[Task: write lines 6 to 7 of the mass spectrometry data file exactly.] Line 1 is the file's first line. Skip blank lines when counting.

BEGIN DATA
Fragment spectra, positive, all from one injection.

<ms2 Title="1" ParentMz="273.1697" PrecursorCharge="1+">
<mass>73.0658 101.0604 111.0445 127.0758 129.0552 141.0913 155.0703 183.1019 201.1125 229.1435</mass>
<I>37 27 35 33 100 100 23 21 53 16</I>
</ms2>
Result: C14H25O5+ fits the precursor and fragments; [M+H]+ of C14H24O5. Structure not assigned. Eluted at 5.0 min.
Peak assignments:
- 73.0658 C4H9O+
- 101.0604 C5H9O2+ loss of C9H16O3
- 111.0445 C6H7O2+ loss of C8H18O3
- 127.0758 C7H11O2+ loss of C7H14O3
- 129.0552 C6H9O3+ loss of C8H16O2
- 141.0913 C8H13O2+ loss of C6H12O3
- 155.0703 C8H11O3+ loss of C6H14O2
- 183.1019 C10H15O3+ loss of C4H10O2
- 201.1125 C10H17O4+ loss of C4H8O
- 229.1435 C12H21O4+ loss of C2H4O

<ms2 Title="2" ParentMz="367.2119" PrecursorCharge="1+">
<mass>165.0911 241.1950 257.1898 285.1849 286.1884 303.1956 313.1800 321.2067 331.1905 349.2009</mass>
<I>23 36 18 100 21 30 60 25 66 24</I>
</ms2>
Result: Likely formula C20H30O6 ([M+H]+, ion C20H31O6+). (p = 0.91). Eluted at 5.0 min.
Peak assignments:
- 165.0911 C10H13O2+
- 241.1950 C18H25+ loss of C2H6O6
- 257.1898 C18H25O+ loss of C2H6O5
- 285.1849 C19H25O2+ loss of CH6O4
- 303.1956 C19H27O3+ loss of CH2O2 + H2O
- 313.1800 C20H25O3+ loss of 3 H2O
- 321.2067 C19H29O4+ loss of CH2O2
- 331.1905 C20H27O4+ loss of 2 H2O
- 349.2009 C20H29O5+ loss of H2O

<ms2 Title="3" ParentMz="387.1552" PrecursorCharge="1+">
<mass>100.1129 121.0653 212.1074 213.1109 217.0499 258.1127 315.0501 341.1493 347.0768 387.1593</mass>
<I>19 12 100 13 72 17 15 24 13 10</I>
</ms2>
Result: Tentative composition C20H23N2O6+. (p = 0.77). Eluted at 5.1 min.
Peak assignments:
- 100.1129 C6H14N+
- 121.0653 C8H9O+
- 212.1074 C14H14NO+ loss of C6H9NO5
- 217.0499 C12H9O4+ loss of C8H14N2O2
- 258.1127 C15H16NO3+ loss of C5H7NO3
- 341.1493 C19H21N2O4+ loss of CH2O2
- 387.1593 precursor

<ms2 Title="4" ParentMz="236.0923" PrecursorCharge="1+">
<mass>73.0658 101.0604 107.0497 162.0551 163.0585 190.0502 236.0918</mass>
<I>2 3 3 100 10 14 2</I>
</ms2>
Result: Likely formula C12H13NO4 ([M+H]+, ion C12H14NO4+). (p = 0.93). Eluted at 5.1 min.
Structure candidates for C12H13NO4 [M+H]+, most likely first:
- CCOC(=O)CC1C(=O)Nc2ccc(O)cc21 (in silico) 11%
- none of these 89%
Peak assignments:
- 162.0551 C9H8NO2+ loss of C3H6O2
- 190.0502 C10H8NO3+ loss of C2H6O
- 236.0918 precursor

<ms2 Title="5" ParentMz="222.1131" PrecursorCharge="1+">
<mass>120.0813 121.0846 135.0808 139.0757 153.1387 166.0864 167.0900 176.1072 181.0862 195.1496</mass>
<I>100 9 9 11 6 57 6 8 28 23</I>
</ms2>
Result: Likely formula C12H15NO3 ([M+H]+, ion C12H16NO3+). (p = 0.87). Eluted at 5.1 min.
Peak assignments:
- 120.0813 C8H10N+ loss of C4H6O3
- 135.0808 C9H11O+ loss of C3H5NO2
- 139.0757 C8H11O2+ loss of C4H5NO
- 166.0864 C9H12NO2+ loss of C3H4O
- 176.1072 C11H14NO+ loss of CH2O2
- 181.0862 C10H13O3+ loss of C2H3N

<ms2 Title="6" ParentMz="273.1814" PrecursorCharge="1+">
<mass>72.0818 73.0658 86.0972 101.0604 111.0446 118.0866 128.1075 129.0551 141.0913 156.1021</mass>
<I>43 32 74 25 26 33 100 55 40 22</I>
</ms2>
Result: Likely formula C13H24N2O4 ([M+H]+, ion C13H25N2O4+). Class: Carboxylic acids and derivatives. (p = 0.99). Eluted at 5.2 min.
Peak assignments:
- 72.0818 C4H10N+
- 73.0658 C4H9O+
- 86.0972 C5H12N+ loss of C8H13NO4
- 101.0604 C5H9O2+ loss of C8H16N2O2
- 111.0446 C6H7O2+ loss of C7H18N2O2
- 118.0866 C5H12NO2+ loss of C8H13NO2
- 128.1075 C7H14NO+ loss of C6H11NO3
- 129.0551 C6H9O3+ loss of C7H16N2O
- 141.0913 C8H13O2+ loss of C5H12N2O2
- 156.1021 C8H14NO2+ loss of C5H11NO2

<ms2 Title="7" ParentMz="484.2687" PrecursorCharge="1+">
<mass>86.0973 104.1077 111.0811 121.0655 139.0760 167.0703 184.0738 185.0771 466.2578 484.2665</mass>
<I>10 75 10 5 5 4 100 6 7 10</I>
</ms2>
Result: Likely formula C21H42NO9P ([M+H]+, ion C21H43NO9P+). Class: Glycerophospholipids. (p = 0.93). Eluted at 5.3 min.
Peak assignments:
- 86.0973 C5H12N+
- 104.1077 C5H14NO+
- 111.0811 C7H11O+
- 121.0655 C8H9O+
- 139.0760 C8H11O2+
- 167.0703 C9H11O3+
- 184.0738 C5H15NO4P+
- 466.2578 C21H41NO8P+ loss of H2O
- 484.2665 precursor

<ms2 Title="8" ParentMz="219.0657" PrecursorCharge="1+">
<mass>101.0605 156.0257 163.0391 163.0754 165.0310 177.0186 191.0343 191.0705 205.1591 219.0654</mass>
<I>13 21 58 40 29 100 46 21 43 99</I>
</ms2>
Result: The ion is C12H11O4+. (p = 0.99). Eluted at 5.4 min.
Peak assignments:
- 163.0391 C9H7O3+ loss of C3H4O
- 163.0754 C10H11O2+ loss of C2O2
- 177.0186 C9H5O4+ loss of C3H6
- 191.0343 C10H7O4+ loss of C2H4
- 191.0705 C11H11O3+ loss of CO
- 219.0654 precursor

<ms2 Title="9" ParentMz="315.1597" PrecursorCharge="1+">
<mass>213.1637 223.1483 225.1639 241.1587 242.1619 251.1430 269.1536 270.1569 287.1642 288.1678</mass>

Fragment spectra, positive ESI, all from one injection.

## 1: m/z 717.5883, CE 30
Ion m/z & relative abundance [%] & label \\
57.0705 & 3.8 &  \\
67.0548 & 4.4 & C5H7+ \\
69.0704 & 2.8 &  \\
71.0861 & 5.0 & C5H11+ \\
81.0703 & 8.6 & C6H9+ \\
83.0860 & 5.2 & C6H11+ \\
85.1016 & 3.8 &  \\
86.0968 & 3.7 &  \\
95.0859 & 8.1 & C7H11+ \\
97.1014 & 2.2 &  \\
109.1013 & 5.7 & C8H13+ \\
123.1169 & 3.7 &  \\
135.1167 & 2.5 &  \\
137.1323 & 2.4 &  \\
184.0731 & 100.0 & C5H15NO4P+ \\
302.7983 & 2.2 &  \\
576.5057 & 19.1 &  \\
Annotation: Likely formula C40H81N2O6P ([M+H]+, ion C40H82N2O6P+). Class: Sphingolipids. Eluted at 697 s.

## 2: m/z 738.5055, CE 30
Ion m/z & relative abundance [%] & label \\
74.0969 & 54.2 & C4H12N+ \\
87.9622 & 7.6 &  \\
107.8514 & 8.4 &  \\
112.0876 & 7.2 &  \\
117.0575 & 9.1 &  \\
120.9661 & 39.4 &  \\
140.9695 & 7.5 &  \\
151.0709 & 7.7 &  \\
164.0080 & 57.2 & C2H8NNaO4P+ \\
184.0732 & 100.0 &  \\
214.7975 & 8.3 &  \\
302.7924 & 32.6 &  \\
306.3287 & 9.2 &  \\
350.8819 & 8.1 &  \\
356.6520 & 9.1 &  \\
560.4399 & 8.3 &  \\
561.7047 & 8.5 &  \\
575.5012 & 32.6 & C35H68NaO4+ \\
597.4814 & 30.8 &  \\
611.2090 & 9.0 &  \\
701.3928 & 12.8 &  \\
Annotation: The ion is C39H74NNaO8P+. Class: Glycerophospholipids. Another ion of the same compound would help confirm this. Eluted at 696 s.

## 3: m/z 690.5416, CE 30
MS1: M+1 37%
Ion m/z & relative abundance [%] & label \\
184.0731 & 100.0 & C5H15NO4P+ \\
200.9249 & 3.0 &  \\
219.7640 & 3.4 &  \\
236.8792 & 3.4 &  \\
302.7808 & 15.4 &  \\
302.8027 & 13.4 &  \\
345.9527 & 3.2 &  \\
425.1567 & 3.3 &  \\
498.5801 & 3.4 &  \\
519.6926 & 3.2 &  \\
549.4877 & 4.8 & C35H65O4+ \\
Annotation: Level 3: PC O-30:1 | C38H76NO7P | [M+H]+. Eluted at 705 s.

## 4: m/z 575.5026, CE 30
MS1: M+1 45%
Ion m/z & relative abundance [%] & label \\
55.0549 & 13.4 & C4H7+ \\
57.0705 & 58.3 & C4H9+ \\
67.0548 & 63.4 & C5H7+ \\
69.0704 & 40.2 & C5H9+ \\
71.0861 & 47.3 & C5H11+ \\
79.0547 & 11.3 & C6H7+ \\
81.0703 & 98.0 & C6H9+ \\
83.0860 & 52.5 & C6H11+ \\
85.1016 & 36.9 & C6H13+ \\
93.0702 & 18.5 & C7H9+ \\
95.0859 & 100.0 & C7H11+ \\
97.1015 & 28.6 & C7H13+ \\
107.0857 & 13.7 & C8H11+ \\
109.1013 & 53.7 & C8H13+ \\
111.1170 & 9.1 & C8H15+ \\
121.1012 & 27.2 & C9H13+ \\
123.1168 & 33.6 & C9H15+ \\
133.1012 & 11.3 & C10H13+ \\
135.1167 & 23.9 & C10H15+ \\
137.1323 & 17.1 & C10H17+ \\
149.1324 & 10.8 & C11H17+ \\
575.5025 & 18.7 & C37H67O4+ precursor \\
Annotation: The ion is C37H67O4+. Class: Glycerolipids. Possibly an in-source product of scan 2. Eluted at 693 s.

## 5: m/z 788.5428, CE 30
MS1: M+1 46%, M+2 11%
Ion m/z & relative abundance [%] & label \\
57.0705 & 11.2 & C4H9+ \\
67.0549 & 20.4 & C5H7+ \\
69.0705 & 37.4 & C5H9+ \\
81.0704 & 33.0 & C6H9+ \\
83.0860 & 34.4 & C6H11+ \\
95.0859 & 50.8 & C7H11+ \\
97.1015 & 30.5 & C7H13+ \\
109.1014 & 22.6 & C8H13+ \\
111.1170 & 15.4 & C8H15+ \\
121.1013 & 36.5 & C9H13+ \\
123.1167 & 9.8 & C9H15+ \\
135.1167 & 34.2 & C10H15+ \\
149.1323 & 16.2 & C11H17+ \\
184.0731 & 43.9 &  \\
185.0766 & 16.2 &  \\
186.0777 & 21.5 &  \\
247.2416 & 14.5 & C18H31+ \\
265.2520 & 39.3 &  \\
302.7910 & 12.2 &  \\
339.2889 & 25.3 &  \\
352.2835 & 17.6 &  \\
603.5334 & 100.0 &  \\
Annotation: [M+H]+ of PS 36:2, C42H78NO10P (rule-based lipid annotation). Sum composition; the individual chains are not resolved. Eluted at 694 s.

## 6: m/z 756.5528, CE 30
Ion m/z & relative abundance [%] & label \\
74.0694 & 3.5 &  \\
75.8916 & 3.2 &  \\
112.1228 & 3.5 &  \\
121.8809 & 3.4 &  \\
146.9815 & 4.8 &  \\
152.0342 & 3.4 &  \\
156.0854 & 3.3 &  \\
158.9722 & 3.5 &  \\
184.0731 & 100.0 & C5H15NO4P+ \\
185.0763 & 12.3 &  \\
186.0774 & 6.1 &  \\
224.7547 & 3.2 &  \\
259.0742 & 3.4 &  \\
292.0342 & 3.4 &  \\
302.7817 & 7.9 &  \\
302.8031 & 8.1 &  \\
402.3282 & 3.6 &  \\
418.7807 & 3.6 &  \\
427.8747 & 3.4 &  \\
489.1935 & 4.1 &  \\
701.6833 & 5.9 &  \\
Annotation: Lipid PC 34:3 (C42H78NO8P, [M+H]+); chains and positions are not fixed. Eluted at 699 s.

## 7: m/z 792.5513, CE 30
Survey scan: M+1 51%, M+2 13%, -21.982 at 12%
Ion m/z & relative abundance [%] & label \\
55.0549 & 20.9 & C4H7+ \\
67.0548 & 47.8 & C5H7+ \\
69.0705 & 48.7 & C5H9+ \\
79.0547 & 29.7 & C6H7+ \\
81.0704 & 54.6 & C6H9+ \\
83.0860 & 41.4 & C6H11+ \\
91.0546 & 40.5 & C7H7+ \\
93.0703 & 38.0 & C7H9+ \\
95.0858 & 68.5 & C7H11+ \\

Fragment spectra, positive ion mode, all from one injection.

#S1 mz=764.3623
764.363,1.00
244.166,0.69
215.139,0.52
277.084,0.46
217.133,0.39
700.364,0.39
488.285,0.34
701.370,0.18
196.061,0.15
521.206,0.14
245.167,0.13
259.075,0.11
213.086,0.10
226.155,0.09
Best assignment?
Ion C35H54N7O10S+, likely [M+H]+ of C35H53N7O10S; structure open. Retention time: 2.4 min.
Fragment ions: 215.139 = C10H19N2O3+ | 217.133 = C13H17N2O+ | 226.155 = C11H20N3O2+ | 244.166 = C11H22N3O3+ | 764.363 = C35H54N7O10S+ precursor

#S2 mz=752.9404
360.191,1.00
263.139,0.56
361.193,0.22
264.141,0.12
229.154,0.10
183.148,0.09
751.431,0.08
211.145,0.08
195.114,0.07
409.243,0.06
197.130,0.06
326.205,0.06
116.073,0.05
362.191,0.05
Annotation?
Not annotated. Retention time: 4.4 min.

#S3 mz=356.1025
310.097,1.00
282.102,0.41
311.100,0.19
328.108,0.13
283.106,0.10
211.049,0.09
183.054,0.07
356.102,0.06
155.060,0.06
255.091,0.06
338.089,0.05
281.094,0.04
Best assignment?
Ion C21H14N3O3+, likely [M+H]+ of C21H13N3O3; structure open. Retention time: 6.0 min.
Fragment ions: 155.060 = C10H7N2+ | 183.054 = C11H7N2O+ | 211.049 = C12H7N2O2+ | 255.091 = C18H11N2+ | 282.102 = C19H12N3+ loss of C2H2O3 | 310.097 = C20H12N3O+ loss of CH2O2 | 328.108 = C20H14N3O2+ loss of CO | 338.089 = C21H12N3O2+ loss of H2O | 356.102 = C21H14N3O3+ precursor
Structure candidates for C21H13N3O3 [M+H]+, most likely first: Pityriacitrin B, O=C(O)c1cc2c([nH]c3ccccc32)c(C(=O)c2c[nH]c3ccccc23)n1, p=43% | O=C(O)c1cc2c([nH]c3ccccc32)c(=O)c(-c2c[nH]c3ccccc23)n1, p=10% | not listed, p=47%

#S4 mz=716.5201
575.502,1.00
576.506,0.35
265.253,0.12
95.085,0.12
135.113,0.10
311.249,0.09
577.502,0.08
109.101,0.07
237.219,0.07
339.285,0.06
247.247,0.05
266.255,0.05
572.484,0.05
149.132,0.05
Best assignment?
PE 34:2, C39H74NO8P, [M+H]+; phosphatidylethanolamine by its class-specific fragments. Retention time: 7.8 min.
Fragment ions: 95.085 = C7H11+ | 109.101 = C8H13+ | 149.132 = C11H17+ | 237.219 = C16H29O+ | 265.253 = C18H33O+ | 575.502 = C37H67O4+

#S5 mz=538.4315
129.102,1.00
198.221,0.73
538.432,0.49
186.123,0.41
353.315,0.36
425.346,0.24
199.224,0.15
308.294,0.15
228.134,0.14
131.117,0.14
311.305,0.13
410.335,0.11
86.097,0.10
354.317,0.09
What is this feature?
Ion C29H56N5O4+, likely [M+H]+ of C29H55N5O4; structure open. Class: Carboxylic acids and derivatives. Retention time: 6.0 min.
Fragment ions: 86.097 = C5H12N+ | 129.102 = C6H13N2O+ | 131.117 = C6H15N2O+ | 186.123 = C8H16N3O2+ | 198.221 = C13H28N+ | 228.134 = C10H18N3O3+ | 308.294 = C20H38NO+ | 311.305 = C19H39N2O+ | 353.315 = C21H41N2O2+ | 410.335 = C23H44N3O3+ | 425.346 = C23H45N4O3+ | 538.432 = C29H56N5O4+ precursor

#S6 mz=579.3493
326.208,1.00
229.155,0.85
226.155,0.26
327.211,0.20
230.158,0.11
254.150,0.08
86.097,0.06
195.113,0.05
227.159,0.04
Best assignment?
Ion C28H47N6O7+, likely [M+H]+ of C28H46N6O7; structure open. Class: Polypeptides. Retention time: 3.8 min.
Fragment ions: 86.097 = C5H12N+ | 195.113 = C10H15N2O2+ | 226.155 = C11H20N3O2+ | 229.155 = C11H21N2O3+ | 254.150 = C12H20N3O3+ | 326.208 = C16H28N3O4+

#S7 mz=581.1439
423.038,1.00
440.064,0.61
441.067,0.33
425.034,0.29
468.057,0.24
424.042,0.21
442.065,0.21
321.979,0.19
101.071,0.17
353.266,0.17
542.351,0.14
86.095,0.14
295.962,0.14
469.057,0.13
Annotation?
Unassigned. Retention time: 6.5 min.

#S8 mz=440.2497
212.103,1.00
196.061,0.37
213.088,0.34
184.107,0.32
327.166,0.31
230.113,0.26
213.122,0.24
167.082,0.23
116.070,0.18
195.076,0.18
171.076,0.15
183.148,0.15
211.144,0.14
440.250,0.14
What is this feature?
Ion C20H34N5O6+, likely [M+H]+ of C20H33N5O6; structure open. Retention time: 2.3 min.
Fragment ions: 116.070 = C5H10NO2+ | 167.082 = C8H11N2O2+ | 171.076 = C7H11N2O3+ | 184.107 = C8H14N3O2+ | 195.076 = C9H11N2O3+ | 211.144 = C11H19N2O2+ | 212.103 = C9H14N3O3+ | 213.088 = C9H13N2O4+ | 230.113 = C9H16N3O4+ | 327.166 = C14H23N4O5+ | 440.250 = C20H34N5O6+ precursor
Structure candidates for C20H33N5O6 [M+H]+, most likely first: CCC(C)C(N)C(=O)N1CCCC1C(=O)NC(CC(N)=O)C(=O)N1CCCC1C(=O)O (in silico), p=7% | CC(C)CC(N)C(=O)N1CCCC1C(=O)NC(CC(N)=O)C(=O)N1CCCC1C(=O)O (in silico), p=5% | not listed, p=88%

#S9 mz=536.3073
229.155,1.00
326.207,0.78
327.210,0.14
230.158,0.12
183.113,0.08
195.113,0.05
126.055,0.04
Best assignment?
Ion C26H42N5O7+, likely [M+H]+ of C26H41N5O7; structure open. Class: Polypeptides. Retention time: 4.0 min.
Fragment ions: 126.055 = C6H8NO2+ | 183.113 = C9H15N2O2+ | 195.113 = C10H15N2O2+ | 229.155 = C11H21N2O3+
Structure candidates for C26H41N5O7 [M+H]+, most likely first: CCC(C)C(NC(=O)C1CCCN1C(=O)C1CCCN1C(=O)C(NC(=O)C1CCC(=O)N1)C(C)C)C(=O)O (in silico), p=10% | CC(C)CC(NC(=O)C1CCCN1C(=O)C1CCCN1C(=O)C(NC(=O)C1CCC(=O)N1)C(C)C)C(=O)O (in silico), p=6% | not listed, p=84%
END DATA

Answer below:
Result: C14H25O5+ fits the precursor and fragments; [M+H]+ of C14H24O5. Structure not assigned. Eluted at 5.0 min.
Peak assignments: